Ryan Babbush is a Research Scientist in the Quantum AI Lab at Google where he works closely with experimentalists to design quantum algorithms for prototype quantum hardware. He has broad interests in quantum algorithms, quantum complexity, machine learning, superconducting qubits, chemical physics and electronic structure theory.
Ryan entered undergraduate studies intending to become a chemist. However, after two years of research in experimental chemistry and two trips to the hospital for toxic exposure in the laboratory, Ryan decided it was safer to be a theorist. As he quickly learned, most chemistry is just physics that’s too hard for physicists… unless the physicist has a quantum computer, in which case most chemistry is just a problem in the quantum complexity class BQP. This realization convinced Ryan to enter the field of quantum information. He graduated from Carleton College with a double major in Physics and Chemistry (2011) and headed to Harvard University where he joined the Aspuru-Guzik group, known for working at the intersection of quantum information and quantum chemistry. Ryan received both his masters in Physics (2013) and his PhD in Chemical Physics (2015) from Harvard University.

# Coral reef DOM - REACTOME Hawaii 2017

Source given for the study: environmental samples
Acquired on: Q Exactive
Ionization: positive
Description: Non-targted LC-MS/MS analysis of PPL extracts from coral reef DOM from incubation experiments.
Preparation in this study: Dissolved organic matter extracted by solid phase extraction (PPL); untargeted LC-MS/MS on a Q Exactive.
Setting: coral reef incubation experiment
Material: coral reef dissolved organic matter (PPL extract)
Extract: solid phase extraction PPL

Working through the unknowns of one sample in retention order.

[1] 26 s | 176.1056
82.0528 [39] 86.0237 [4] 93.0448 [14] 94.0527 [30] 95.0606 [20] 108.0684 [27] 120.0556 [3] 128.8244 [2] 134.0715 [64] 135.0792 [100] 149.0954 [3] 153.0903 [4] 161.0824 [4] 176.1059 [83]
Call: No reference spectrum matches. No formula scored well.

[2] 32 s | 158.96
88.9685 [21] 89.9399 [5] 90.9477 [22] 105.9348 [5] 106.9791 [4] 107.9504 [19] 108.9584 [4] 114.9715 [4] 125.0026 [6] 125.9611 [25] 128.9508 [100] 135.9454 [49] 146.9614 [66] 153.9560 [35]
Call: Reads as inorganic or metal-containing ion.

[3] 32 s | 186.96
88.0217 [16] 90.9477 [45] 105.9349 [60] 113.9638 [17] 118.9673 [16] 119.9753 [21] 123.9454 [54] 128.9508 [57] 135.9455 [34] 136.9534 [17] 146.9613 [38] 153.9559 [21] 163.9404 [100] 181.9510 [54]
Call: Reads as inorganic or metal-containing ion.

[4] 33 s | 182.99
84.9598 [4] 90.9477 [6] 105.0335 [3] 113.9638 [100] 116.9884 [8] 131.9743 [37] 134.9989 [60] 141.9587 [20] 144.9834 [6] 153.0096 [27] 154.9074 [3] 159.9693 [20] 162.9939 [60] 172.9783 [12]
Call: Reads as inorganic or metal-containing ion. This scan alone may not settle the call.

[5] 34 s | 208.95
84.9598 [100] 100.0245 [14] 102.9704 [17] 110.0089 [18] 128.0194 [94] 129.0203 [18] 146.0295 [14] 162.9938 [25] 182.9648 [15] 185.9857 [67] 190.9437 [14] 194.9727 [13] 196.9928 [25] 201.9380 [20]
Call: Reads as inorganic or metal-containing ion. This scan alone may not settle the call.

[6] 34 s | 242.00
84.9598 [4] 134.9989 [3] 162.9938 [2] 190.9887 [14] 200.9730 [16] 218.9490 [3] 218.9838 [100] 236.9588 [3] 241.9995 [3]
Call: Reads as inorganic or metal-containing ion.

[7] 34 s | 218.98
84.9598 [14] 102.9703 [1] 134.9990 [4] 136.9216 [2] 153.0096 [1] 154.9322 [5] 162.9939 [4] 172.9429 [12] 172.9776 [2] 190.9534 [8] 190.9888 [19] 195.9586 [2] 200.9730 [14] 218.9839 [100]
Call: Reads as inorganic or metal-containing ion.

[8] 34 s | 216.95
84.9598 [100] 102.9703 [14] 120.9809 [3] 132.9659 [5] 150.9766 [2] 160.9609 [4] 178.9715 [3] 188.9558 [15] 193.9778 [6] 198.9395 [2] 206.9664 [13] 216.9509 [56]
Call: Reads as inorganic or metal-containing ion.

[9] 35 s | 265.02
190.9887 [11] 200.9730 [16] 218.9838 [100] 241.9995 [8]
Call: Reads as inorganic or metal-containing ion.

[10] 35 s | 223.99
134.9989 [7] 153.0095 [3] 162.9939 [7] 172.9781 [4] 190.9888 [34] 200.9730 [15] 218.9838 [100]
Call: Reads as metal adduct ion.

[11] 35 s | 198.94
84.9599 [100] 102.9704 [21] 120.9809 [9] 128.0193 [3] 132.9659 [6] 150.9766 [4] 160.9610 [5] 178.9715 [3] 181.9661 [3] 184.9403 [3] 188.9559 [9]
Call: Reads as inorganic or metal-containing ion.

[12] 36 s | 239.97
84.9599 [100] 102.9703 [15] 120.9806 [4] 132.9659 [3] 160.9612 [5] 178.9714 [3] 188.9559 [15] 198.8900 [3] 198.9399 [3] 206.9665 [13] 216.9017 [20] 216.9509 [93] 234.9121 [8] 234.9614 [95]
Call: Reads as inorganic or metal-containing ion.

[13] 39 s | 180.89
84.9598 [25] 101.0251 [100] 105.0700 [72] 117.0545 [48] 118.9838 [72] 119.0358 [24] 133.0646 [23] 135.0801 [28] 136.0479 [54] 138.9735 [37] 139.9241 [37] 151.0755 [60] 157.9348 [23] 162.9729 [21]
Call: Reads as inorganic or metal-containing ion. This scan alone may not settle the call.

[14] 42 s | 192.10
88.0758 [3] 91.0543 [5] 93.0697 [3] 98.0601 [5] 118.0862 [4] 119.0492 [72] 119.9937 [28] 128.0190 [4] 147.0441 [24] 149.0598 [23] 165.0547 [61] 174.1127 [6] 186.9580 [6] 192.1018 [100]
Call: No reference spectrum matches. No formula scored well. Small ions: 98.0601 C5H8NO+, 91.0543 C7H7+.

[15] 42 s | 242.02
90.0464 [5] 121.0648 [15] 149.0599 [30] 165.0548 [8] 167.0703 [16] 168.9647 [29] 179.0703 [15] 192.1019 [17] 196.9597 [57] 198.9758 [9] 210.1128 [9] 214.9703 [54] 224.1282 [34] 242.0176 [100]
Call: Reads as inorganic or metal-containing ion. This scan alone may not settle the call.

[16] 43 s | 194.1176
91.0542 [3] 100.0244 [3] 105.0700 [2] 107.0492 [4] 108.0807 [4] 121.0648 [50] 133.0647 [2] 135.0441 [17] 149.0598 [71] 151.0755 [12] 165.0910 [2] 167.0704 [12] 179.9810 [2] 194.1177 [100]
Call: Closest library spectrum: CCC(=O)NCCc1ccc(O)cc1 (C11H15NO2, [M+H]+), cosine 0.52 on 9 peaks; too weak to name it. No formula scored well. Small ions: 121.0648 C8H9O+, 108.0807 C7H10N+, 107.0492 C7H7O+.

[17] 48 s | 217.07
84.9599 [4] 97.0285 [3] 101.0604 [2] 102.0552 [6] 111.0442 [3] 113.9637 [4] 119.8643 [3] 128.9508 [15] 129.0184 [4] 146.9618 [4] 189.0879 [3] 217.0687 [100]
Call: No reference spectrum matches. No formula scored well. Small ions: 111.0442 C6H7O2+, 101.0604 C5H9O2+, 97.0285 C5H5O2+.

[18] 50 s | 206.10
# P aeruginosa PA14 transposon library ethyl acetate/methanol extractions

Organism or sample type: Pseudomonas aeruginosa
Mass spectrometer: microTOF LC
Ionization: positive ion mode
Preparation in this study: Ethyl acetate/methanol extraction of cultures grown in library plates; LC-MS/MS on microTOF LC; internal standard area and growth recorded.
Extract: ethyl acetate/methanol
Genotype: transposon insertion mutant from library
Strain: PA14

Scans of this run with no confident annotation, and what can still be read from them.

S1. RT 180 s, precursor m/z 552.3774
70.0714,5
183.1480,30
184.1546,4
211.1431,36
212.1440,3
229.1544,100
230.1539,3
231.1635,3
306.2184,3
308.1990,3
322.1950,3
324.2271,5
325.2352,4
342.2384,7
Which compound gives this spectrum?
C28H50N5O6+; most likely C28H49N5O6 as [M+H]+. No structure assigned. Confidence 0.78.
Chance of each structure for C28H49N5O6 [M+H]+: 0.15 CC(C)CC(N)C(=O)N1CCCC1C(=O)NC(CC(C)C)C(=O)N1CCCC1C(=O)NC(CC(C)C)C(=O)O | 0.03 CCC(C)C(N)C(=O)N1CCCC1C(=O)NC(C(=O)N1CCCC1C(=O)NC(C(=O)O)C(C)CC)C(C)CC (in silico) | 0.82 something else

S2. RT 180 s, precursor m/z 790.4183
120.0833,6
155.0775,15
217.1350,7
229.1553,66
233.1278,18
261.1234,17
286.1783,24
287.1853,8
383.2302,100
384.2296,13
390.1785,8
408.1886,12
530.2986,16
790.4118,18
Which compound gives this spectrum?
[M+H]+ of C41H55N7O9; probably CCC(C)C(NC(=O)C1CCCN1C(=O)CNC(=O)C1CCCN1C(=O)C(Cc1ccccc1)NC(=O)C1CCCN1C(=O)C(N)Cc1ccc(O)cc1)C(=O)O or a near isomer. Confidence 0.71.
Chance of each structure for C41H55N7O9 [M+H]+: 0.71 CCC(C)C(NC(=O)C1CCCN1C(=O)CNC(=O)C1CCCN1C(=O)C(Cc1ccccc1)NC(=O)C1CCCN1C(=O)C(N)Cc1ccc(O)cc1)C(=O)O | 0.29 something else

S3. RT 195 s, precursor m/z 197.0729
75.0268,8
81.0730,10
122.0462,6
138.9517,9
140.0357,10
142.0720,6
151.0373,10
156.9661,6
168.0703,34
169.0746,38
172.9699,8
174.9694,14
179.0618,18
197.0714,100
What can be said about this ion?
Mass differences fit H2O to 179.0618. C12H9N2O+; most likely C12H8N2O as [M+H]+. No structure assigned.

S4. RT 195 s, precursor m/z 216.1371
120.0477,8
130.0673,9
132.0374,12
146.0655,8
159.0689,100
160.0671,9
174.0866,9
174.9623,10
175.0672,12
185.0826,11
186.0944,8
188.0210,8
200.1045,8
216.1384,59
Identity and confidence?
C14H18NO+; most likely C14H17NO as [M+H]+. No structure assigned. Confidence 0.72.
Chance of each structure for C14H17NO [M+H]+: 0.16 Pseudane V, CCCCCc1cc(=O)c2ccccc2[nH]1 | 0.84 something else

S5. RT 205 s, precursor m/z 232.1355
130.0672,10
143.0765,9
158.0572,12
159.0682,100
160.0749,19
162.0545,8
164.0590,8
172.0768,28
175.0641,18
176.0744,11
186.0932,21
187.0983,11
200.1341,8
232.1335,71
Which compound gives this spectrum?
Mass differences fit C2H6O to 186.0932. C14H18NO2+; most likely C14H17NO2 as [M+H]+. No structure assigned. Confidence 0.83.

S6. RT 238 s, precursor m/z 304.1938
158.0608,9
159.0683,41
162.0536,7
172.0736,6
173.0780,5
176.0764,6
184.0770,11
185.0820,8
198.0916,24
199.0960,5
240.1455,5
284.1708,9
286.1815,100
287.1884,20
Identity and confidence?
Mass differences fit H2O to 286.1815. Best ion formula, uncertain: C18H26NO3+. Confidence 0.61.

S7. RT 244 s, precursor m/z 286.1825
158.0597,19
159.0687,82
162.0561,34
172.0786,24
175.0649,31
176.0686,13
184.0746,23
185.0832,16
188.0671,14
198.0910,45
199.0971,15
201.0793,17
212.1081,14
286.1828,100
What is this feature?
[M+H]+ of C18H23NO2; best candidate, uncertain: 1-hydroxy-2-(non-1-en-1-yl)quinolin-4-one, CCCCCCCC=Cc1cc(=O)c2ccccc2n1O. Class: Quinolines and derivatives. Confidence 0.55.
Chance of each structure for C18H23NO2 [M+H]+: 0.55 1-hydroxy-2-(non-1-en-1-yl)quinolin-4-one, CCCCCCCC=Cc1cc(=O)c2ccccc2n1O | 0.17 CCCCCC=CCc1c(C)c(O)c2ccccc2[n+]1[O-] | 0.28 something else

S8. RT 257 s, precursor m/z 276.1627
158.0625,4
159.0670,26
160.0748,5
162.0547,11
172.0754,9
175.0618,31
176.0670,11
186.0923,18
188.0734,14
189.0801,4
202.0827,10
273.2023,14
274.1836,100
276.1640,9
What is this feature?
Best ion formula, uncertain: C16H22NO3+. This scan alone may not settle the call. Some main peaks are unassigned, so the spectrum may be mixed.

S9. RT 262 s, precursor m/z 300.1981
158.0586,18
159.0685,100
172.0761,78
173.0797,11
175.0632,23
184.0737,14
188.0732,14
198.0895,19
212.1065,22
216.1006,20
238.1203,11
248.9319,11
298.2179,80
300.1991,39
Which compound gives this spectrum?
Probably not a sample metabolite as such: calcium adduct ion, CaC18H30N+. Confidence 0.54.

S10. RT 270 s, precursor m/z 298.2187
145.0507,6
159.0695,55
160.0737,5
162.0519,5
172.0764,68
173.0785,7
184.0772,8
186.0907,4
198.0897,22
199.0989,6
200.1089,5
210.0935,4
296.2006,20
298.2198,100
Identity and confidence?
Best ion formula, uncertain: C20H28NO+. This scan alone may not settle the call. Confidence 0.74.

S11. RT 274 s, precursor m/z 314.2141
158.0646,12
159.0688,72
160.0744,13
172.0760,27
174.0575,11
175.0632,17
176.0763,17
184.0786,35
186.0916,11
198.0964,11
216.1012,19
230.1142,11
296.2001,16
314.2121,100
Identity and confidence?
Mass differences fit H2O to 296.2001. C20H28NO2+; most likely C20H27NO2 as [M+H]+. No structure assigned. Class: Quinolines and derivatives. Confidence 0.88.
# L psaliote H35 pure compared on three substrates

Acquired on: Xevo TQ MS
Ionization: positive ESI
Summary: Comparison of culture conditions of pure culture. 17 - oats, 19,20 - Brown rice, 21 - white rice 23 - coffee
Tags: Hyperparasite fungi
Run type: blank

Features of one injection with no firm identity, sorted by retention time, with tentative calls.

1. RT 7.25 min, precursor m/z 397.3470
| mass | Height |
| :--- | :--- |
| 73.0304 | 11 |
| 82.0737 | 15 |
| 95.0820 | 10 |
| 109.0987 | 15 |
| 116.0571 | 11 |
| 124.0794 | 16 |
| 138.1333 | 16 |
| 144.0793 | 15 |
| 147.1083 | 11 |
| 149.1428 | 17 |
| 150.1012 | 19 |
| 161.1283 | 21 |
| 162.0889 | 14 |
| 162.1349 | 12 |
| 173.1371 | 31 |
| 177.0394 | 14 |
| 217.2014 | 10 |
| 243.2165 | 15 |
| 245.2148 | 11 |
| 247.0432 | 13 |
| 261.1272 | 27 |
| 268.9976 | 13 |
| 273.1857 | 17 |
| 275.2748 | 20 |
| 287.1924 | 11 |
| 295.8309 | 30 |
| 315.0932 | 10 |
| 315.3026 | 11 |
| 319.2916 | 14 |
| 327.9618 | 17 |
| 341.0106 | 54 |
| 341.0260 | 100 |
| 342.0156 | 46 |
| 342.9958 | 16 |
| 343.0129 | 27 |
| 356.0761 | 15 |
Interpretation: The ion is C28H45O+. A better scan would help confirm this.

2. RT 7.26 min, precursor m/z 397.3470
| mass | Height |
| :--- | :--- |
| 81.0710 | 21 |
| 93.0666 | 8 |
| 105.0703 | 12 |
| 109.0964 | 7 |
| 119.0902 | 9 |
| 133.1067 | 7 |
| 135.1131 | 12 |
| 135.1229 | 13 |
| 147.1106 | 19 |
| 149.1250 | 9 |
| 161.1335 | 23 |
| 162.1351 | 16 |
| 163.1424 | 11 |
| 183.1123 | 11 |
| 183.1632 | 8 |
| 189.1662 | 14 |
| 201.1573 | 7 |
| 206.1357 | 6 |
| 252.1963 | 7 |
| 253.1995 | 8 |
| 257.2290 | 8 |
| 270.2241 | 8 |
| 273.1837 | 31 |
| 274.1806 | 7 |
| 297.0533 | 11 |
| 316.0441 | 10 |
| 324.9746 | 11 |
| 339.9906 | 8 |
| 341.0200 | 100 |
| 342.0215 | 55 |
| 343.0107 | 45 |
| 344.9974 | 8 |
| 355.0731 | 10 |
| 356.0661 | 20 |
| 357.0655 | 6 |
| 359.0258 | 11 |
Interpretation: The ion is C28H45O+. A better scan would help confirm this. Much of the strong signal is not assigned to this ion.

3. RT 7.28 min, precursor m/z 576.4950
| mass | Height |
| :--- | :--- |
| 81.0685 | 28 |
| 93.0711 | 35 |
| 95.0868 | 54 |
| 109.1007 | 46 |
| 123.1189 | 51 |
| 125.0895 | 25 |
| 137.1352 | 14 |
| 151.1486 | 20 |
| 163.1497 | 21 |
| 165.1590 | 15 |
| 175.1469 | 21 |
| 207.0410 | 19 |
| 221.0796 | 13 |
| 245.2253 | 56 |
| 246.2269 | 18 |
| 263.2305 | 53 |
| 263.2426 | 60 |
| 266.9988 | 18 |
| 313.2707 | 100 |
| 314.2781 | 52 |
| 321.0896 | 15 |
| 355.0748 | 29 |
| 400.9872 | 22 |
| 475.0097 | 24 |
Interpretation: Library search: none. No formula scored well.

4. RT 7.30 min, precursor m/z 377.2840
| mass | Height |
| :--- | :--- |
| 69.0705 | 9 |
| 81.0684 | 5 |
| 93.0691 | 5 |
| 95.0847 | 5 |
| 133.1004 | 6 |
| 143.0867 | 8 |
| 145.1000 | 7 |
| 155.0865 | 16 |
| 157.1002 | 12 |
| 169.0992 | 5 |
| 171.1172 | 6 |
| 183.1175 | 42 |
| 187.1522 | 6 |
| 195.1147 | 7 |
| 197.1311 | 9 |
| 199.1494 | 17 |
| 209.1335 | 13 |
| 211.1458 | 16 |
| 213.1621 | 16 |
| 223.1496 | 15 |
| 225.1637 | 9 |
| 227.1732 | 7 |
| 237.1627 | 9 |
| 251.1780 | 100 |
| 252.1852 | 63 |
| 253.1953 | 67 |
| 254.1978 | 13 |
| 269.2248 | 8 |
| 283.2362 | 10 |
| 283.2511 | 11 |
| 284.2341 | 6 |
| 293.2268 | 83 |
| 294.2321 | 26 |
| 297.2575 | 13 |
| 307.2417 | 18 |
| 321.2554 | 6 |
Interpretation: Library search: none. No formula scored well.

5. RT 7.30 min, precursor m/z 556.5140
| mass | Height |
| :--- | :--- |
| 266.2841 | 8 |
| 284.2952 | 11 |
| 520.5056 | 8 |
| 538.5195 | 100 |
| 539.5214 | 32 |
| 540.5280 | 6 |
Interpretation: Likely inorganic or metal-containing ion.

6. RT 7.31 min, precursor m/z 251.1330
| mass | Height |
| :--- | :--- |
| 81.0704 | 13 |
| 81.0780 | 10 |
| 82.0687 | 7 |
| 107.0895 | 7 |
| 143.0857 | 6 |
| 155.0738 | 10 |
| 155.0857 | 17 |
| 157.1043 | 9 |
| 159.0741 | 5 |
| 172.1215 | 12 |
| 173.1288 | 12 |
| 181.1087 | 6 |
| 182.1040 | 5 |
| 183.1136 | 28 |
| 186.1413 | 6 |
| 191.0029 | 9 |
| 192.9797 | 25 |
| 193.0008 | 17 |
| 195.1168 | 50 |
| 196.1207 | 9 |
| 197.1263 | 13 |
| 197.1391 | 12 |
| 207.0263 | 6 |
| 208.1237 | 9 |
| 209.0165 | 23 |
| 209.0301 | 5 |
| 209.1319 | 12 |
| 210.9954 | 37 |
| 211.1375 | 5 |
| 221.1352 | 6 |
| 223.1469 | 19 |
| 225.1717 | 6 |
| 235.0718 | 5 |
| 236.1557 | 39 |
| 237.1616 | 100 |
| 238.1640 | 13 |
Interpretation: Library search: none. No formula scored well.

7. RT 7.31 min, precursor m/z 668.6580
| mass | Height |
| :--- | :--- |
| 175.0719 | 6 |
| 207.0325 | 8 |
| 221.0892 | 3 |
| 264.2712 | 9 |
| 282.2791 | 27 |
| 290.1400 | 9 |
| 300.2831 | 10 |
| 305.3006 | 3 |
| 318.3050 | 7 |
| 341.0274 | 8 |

At Harvard and Google Ryan worked on developing efficient analog and digital protocols for quantum computing problems in chemistry and machine learning. He has collaborated with experimental groups using ion traps, NV centers, and several types of superconducting qubits to realize these algorithms. During his PhD he did internships with quantum groups at both Google and Microsoft. Upon disserting in 2015, he joined Google’s team as a permanent researcher.